Cunningham: We can accomplish this goal by electing leaders who are committed to striking a balance, analyzing cost/benefit, holding unelected bureaucrats accountable, and insisting on sound scientific underpinnings for all proposed regulations. Too often, Sacramento passes regulations to try and solve a problem but there is no follow-up to see if they actually worked. Instead of eliminating and replacing regulations that are ineffective, politicians instead layer regulations on top of each other, costing the business more and more money. A sunset clause is needed on fees and regulations that are ineffective or no longer relevant.

Dawn Ortiz-Legg

Age: 57

Residence: San Luis Obispo

Family: Married, one daughter

Occupation: Solar energy contractor

Education: Bachelor’s degree, Pepperdine University; master’s degree in international public policy, Johns Hopkins School of Advanced International Studies

With the new minimum wage law, new regulations and higher taxes, there are rising complaints that California doesn’t have a friendly business environment. How would you change that?

Ortiz-Legg: First and foremost, I would put a hold on new state taxes — we can’t tax our way to prosperity. In addition, I have a three-point job plan that focuses on retraining our workforce and building strong infrastructure and housing to create a more business-friendly environment.

My experience creating jobs when working on large-scale solar projects is what we need in order to retain businesses and enjoy more economic prosperity in our region. It is also my goal to find comprehensive reform through legislative oversight and review to improve business environment by cutting costs and overhead.

The high cost of housing is making it hard for employers to attract and retain high quality, skilled employees. How would you ease the housing crunch for working families?

Ortiz-Legg: Housing is an economic justice issue. We need to coordinate a macro planning and housing policy. There are solutions, here are a few: revise the traffic analysis required for developments; provide incentives for redevelopment of commercial zones with mixed housing, zone and pre-plan adequately-sized residential land; state and local jurisdictions must address infrastructure as a necessary component to affordability of developments.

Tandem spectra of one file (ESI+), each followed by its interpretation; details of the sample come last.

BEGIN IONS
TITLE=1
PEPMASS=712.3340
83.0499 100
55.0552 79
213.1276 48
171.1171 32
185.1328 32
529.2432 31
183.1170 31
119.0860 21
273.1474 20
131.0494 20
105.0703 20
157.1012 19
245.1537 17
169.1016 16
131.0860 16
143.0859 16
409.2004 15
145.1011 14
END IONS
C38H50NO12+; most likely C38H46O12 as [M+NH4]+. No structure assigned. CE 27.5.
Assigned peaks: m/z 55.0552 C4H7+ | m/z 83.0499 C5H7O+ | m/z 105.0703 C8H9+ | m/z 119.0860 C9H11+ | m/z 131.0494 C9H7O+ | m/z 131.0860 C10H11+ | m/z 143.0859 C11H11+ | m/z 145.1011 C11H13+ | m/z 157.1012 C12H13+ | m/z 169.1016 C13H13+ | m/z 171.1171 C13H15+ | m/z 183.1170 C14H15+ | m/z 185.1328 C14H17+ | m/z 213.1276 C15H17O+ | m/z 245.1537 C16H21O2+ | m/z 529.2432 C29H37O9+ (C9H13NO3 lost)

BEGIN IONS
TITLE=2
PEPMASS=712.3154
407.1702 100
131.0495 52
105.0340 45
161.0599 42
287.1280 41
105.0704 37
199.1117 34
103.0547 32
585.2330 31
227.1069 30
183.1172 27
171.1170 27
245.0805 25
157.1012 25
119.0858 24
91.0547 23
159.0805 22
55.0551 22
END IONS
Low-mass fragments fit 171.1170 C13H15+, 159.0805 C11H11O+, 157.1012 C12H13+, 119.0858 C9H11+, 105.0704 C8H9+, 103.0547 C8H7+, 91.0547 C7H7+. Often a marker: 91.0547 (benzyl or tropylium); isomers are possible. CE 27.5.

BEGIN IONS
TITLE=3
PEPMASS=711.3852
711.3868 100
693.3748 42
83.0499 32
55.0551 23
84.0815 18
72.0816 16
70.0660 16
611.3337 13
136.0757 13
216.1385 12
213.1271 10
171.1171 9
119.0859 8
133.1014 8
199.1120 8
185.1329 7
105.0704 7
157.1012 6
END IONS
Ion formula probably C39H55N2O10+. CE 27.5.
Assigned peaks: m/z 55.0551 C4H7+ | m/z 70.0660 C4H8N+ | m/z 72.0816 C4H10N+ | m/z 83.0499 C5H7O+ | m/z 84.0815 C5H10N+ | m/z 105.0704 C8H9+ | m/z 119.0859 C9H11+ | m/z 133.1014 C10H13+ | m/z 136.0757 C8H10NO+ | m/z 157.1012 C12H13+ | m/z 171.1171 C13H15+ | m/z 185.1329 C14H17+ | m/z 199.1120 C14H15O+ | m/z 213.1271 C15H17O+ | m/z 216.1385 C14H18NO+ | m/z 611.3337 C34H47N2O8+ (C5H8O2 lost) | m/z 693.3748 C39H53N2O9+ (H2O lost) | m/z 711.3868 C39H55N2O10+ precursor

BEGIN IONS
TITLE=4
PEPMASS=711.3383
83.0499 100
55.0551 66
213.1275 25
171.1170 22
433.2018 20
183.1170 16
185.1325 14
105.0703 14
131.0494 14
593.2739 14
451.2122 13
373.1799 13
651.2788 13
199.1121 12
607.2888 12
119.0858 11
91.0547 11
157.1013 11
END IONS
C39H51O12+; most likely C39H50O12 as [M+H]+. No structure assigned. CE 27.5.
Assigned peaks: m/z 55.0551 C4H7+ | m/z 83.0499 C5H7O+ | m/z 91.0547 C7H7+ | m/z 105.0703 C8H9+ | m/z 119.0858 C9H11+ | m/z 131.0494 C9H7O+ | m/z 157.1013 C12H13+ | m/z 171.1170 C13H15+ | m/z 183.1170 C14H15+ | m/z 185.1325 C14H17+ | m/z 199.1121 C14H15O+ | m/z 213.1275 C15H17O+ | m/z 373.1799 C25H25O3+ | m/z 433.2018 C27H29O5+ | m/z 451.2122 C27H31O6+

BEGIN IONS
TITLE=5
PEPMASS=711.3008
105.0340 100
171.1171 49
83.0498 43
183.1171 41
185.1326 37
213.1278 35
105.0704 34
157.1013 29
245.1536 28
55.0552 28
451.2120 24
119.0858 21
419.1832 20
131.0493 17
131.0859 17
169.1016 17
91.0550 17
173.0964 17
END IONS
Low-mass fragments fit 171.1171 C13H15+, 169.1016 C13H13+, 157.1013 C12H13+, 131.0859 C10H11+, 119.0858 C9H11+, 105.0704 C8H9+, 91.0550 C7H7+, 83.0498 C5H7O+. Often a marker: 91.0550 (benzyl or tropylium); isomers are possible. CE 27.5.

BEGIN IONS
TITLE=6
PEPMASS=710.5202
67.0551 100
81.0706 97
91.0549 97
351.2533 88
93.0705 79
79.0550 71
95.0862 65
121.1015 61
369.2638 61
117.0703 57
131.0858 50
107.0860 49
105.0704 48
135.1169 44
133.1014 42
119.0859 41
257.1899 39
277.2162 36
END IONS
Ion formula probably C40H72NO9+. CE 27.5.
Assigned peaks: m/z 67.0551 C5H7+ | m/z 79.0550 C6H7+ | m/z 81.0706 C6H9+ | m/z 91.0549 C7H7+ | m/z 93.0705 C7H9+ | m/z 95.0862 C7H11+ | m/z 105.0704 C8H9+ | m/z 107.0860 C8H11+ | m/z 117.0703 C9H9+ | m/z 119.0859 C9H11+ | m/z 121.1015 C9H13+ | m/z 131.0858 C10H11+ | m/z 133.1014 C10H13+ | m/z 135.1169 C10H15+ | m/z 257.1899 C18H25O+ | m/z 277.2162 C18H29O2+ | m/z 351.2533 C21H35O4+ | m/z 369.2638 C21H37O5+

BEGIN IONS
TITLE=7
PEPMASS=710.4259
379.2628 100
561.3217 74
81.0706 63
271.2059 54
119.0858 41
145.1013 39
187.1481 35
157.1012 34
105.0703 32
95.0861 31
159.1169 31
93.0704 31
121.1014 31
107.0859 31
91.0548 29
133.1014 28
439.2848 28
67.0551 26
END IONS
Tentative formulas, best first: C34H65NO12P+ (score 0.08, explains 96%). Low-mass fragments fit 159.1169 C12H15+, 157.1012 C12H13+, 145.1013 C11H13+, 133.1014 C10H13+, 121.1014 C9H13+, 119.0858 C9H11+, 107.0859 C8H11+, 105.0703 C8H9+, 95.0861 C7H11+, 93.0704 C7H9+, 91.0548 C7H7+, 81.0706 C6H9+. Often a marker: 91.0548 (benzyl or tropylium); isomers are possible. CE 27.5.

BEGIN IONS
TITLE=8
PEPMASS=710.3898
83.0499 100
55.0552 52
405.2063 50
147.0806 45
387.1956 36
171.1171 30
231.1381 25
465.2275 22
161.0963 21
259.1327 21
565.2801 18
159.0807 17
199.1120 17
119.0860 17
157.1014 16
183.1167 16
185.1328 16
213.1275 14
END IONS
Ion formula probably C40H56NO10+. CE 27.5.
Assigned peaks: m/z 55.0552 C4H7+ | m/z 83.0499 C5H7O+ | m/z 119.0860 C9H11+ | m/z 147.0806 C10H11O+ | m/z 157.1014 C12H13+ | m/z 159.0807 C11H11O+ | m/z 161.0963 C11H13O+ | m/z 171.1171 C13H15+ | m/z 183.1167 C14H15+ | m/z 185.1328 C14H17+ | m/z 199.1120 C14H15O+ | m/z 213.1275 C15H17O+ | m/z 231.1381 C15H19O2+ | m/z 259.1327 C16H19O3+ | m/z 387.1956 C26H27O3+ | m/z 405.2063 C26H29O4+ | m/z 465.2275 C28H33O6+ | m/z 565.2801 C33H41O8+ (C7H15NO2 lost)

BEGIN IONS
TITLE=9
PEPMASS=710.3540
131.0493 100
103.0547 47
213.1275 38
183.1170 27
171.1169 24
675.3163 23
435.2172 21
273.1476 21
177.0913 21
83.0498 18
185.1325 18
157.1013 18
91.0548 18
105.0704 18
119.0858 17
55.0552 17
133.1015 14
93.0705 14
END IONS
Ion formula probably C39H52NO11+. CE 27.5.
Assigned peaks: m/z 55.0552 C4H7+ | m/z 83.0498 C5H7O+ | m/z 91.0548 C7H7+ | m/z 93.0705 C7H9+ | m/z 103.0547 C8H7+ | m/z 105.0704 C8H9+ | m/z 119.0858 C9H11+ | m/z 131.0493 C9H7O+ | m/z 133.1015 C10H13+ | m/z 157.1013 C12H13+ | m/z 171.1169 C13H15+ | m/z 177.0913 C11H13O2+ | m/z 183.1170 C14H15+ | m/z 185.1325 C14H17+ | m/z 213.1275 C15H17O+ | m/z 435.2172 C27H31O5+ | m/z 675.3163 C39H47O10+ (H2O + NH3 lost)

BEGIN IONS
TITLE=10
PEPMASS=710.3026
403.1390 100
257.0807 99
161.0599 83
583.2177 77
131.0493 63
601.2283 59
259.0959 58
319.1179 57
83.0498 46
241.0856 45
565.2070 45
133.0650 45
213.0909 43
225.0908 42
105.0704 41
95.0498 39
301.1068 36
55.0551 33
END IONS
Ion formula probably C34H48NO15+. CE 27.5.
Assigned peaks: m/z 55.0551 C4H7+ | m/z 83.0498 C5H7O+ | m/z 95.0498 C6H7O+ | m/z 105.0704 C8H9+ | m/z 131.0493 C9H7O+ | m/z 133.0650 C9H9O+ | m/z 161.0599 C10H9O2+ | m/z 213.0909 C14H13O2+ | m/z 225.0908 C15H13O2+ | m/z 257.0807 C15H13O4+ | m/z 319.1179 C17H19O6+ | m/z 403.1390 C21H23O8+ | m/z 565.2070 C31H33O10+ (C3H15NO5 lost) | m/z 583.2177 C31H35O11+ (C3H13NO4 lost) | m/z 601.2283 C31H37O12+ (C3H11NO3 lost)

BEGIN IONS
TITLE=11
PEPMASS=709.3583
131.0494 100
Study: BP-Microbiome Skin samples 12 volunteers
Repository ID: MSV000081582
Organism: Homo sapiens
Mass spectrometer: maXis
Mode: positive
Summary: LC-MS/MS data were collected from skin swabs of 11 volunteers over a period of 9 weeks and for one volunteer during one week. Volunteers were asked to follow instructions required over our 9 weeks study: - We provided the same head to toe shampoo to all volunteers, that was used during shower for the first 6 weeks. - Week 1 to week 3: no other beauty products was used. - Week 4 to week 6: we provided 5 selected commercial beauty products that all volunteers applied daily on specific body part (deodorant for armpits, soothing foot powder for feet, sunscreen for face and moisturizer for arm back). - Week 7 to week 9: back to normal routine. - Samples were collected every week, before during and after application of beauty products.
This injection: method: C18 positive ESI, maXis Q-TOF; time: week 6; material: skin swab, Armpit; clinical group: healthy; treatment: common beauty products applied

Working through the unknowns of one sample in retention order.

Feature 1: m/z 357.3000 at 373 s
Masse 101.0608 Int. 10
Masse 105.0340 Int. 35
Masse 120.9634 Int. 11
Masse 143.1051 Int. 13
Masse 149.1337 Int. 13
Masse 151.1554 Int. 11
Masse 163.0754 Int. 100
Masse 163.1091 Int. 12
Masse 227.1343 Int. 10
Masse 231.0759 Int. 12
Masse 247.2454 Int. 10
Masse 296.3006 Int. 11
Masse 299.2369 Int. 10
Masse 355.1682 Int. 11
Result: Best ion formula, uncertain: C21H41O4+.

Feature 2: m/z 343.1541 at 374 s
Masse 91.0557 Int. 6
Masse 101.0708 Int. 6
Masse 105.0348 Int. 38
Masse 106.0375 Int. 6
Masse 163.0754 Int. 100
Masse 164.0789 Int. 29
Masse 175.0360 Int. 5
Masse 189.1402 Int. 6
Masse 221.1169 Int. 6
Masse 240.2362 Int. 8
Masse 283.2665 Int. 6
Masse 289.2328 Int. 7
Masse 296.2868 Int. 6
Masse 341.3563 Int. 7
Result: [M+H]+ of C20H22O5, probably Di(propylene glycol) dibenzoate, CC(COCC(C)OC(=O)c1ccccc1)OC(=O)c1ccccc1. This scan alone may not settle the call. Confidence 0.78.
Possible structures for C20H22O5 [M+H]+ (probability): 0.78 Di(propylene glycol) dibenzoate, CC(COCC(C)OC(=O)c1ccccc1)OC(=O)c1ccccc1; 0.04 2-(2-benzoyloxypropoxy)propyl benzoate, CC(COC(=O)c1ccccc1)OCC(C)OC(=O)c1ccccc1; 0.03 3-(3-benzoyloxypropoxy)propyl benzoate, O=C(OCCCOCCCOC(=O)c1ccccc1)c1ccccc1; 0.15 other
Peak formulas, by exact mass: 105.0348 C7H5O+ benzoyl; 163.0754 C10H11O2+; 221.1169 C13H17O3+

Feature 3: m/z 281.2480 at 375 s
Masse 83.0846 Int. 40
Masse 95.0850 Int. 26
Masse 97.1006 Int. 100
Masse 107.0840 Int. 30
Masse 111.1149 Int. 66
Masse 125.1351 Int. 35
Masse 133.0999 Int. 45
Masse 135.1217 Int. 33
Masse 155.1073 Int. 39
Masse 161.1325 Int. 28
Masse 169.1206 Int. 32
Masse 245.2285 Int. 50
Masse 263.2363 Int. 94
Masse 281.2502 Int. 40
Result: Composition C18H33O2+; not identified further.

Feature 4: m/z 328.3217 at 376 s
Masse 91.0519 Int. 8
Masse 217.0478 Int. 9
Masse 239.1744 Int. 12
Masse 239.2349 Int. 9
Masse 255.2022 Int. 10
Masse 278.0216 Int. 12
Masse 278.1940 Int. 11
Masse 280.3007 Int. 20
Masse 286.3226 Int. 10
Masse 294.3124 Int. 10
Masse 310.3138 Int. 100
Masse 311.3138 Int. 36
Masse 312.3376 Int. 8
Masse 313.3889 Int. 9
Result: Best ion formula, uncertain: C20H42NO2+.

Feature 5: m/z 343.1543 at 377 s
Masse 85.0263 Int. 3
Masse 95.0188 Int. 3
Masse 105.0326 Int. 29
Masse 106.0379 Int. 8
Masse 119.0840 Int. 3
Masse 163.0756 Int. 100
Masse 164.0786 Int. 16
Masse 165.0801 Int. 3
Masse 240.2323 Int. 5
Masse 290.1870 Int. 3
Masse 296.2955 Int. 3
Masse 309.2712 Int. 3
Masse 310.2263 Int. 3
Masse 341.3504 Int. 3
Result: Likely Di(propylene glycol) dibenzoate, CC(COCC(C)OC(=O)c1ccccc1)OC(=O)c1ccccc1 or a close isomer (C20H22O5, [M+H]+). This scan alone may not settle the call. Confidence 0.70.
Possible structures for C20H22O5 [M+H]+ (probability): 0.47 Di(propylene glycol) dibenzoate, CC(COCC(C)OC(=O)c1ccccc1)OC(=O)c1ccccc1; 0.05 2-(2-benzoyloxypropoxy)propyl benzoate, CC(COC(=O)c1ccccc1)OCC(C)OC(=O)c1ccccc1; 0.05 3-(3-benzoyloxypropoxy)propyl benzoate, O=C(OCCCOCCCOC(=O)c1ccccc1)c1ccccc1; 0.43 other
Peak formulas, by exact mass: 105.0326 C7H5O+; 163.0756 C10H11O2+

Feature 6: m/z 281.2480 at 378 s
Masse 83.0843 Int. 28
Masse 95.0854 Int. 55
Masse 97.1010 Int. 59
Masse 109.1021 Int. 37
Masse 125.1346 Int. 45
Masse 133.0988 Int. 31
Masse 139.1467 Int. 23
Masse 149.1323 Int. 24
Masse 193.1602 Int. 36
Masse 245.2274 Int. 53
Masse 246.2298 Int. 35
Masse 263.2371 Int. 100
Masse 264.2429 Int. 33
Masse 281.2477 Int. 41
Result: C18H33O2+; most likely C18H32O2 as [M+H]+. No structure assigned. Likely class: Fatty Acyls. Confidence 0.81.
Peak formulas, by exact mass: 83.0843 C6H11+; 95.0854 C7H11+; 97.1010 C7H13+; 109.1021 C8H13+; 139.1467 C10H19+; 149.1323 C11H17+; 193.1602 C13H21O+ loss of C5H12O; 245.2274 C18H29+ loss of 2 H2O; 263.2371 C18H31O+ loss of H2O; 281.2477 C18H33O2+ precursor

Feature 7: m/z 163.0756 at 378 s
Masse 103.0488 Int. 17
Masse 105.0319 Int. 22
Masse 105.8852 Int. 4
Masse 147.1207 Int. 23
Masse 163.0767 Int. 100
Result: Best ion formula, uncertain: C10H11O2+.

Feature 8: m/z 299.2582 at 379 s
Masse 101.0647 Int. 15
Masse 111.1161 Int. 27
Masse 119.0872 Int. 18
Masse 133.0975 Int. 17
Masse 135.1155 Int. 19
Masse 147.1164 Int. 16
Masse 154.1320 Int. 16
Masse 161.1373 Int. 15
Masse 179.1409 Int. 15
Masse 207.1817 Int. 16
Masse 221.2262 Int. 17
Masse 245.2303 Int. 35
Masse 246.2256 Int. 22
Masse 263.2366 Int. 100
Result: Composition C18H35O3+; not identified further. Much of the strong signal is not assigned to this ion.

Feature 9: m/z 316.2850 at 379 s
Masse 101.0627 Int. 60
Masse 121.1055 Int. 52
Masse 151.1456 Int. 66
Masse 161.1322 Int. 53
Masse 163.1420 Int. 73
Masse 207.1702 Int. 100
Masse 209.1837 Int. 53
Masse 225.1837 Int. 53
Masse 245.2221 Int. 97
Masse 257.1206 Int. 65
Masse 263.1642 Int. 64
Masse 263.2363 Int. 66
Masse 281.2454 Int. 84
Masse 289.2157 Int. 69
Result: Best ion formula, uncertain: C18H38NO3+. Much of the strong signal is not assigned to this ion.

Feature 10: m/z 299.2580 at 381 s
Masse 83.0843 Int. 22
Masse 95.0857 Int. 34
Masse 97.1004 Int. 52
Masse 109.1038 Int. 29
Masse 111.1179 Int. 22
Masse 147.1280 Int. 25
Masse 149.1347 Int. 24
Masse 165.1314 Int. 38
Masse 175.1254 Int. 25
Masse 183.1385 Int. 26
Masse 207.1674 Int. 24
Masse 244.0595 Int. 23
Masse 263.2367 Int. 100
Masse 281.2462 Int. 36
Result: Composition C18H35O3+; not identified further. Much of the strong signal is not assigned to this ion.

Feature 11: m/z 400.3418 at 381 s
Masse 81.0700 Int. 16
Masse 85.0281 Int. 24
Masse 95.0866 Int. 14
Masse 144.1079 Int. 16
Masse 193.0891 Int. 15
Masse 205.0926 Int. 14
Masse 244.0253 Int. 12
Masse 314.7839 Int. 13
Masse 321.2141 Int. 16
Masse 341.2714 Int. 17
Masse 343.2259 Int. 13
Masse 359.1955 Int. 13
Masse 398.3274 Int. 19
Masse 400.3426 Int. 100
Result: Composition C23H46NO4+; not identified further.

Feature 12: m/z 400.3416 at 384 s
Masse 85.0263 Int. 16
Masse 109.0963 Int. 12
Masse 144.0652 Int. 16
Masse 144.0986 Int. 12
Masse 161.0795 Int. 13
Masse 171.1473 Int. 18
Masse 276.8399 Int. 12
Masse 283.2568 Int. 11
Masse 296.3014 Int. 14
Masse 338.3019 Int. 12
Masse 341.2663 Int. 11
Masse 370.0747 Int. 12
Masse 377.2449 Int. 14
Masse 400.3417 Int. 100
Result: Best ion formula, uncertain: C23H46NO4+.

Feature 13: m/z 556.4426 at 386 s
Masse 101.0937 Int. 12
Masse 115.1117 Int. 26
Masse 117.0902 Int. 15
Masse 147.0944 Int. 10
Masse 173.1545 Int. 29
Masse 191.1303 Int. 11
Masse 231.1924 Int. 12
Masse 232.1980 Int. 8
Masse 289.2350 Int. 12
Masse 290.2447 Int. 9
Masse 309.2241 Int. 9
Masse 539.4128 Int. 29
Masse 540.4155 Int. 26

Times are good now and unemployment is low. But the good times won’t last forever. How would you help businesses prepare for the next recession and get through it? How does government cost factor into your solutions?

Ortiz-Legg: In order to prepare for economic downturns, we need expansions in the following areas: broadband for business and education; regional airports linking us to markets; training programs and institutions that meet 21st century worker needs.

I also believe in open markets for our agricultural and technology industries.  Investment in infrastructure must happen for it means jobs, improved efficiencies in movement of people and goods, water and clean energy projects. These can be done with private and public partnerships. It will also be my goal to find cost reductions to help our small businesses thrive in good times and bad.

How do you strike a balance between our legacy of environmental leadership and economic development on the Central Coast?

Ortiz-Legg: Building trust comes from professionalism, outreach and cooperation — leading to better projects. I know how economic development and environmental leadership can work hand in hand to produce positive economic and environmental results. Topaz Solar Farms created 400 jobs, added over $425 million in benefits to local businesses and provides enough energy to power 180,000 California homes annually. I would like to see more of these relationships take place in the Central Coast so that everyone benefits — the economy, environment and the people in our region.